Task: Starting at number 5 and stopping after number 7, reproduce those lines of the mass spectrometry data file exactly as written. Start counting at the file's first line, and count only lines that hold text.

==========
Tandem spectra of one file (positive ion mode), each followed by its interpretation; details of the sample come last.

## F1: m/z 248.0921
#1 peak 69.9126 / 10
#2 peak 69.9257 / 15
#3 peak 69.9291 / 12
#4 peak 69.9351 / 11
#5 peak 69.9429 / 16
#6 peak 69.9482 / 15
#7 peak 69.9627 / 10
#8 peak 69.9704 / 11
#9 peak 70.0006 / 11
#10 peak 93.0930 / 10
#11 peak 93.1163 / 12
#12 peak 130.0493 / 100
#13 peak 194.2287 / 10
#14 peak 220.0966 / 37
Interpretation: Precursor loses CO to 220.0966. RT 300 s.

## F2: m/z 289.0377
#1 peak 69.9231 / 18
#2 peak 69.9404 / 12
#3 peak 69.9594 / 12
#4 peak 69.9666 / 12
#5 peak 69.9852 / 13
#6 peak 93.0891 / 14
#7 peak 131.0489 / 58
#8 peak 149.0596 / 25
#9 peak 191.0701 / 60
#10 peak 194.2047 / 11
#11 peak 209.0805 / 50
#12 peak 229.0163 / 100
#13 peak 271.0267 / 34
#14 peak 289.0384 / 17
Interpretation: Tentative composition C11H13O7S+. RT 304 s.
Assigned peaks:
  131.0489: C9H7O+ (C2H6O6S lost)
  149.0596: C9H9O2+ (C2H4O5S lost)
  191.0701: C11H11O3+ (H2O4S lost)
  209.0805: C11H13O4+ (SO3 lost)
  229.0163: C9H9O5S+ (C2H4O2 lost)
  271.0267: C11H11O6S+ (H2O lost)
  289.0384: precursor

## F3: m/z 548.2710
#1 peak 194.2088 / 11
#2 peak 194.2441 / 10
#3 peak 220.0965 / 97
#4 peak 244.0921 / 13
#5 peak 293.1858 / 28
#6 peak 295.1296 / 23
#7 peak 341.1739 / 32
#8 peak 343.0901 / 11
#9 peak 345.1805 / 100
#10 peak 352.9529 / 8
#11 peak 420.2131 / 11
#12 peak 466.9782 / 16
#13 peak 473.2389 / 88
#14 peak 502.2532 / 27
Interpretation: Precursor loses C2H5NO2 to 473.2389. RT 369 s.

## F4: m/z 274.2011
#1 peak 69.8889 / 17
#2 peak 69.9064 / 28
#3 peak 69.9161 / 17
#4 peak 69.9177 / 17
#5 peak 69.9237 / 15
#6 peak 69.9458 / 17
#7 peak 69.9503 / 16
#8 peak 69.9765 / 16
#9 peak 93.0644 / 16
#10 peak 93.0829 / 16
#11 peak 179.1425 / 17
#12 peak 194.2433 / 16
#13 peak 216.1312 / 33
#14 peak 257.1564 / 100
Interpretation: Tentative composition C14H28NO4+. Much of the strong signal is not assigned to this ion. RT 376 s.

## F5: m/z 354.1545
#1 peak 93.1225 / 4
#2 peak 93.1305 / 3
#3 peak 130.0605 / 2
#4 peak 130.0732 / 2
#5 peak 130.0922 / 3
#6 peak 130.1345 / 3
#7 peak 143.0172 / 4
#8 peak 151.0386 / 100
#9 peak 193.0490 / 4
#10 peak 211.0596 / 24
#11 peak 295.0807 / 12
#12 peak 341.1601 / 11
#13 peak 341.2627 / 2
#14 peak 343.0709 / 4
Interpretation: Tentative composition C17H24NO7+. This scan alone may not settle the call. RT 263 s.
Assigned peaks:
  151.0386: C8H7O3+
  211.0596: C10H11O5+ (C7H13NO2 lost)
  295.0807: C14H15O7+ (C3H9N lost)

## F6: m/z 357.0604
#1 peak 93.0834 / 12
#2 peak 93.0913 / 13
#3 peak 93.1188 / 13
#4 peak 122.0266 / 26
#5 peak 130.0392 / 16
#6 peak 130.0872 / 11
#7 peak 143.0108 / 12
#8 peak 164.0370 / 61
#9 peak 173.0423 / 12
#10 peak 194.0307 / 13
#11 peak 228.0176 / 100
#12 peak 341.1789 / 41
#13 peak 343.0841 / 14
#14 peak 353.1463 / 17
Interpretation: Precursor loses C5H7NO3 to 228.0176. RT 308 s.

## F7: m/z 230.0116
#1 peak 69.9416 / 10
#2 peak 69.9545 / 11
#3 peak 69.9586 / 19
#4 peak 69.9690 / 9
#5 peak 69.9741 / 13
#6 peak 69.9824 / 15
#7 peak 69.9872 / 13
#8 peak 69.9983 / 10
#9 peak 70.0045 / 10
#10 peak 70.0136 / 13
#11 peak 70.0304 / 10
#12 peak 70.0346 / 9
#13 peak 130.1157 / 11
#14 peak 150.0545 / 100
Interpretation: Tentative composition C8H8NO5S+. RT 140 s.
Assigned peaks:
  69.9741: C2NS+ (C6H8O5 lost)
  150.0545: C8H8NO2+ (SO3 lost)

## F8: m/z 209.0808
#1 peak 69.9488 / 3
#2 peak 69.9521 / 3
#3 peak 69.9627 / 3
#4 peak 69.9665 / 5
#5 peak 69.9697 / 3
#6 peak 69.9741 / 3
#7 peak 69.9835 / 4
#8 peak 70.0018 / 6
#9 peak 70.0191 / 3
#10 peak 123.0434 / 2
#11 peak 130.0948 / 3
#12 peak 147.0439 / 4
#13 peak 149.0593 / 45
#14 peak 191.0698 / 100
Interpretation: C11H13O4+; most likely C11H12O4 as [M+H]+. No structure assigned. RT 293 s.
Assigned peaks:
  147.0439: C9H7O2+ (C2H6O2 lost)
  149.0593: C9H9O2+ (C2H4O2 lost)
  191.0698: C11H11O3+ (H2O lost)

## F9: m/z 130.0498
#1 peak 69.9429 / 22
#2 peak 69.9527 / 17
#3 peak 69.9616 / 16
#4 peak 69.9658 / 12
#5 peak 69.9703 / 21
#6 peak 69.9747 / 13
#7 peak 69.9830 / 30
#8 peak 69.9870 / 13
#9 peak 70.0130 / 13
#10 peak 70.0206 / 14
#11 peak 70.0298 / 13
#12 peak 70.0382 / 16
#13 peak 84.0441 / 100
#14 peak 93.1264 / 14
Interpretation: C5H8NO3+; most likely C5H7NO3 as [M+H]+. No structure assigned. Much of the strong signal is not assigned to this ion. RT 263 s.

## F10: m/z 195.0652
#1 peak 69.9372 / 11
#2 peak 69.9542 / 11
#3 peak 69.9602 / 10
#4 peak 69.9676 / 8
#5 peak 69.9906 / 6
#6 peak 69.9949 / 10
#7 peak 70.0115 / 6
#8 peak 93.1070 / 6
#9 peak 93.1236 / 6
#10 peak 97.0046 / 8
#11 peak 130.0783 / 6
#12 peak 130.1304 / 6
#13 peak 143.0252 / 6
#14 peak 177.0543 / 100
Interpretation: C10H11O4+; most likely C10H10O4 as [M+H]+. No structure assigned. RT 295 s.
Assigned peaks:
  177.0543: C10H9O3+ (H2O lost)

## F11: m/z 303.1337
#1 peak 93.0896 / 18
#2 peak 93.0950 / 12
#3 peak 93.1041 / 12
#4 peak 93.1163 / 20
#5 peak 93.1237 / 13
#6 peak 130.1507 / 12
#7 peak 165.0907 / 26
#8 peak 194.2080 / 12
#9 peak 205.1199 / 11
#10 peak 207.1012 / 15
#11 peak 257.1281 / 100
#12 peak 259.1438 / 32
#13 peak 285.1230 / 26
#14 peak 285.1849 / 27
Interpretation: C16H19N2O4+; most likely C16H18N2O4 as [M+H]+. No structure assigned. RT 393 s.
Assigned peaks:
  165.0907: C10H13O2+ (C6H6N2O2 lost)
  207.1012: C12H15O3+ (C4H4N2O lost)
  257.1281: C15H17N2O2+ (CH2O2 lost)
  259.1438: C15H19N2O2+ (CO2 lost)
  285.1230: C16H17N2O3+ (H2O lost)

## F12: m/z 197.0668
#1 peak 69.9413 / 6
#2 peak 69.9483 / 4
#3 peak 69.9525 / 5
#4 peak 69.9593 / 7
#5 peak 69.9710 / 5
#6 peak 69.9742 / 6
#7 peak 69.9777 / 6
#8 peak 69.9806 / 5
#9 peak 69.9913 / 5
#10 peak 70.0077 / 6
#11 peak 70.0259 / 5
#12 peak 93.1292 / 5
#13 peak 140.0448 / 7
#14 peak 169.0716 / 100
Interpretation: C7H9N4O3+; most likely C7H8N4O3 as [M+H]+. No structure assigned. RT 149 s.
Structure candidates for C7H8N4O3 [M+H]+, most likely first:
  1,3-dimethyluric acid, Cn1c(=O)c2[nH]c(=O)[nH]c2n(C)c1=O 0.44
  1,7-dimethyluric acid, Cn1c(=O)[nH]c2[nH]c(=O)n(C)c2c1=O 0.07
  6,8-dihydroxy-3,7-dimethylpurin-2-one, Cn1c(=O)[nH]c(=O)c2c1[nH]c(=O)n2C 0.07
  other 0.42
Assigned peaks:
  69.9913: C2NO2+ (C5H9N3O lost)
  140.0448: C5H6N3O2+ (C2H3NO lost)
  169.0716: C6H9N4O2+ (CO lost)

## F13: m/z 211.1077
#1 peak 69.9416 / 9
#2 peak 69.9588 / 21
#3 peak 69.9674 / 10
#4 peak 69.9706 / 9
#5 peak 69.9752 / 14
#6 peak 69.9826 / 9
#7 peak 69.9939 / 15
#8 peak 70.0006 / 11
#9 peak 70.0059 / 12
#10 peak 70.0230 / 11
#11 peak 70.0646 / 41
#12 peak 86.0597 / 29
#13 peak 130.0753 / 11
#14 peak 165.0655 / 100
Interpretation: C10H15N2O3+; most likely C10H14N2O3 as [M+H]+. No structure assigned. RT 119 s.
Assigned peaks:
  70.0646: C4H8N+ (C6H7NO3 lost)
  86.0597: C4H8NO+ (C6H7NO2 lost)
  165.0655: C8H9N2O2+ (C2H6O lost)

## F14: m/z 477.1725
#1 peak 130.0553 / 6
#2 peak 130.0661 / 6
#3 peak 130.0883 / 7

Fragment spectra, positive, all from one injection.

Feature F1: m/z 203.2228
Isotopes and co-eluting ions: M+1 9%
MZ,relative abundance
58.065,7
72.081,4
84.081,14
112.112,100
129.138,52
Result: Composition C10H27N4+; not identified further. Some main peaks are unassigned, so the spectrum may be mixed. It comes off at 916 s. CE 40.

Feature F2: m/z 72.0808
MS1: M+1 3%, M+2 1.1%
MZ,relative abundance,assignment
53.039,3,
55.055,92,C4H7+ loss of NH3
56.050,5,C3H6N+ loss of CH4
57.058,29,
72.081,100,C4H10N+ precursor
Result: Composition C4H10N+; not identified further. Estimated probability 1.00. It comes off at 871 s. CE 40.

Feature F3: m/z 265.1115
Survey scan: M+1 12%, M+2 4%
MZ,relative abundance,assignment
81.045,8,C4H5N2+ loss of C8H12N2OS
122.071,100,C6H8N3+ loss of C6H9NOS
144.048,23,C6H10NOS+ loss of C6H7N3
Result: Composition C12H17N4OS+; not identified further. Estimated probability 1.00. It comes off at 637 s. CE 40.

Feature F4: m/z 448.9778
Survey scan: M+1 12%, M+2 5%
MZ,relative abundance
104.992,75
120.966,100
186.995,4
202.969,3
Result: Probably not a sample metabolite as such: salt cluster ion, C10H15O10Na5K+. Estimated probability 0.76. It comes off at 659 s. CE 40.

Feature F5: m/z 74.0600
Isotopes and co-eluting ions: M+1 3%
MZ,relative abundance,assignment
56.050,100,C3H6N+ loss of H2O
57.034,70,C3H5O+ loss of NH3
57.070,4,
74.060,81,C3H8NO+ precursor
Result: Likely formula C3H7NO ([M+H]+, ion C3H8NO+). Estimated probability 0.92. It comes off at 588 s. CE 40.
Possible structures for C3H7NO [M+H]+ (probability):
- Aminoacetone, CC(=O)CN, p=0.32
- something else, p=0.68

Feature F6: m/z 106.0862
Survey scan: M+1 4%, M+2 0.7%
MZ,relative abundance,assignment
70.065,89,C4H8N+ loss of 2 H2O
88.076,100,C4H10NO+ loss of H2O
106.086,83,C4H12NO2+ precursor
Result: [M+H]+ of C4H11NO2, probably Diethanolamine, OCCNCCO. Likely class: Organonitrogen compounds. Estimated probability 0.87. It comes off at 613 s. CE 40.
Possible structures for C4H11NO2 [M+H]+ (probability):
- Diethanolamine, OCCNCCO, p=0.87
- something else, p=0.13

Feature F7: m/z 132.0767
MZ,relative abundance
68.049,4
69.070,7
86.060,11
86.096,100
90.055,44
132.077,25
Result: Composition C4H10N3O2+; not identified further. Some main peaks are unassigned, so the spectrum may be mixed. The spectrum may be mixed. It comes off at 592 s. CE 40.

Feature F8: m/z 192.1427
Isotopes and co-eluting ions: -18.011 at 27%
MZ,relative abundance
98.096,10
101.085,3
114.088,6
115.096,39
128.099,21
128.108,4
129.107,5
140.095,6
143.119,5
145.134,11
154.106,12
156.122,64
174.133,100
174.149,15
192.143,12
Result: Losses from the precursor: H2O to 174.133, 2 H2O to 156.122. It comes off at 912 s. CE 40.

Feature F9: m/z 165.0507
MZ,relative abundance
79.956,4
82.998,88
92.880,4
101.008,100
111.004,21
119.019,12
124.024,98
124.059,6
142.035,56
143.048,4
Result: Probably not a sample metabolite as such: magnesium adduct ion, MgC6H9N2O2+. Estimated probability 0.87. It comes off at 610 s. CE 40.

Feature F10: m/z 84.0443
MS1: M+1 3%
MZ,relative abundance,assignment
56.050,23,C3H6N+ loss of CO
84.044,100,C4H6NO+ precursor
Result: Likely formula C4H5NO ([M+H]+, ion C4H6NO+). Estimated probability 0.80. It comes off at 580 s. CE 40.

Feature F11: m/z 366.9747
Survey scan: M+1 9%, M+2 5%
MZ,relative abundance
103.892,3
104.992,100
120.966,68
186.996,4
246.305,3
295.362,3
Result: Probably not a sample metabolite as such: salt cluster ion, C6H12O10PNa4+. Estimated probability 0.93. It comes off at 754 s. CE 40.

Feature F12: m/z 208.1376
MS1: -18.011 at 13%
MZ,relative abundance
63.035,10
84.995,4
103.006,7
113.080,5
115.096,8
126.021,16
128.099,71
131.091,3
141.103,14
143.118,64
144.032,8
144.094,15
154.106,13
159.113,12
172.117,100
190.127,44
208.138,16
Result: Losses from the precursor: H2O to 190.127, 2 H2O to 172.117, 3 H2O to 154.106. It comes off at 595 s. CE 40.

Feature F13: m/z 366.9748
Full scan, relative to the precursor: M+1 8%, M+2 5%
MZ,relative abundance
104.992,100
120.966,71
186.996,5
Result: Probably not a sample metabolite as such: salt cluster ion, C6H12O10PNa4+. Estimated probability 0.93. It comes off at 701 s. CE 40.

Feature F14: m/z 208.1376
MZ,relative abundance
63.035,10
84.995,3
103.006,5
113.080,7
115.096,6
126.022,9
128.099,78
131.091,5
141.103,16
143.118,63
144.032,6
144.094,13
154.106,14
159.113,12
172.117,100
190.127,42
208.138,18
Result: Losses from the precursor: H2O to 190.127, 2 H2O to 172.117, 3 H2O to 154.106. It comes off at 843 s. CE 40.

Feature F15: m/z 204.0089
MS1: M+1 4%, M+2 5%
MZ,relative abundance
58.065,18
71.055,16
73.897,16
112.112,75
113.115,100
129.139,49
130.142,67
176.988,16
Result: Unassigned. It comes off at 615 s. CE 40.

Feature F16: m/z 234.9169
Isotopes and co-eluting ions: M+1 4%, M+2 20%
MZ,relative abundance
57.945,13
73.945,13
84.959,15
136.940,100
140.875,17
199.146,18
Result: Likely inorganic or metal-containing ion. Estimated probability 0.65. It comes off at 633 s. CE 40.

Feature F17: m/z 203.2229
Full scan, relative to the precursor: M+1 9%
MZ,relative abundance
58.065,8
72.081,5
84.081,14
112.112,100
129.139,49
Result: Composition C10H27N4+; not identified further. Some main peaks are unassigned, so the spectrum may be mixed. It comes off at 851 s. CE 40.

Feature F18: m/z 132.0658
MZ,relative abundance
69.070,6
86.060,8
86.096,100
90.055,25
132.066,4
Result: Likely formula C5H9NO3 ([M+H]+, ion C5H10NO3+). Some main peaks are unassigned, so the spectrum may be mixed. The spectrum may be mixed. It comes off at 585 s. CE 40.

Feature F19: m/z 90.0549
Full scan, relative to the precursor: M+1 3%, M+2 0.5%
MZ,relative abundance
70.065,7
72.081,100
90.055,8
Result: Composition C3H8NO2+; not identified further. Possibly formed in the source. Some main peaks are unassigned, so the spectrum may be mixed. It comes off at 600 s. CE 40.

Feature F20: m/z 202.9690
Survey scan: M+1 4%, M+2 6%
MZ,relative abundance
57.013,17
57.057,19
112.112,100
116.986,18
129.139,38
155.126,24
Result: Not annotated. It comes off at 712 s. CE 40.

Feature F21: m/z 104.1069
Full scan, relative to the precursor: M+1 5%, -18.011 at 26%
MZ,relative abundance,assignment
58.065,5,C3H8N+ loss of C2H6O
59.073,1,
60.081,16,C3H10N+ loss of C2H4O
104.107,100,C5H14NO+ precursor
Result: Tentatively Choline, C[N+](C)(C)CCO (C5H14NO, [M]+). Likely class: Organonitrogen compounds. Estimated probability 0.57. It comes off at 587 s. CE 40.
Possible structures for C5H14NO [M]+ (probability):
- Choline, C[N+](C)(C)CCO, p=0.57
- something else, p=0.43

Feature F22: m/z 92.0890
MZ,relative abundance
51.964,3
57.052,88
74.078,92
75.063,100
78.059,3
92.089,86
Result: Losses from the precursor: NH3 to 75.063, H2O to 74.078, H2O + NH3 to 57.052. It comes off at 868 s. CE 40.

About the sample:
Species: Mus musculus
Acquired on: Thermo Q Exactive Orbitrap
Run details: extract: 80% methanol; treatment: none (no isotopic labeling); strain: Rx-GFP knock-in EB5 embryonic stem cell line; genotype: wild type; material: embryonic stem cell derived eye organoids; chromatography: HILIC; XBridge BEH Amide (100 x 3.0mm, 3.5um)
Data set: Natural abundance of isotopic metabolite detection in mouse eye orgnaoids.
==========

#3 peak 69.9291 / 12
#4 peak 69.9351 / 11
#5 peak 69.9429 / 16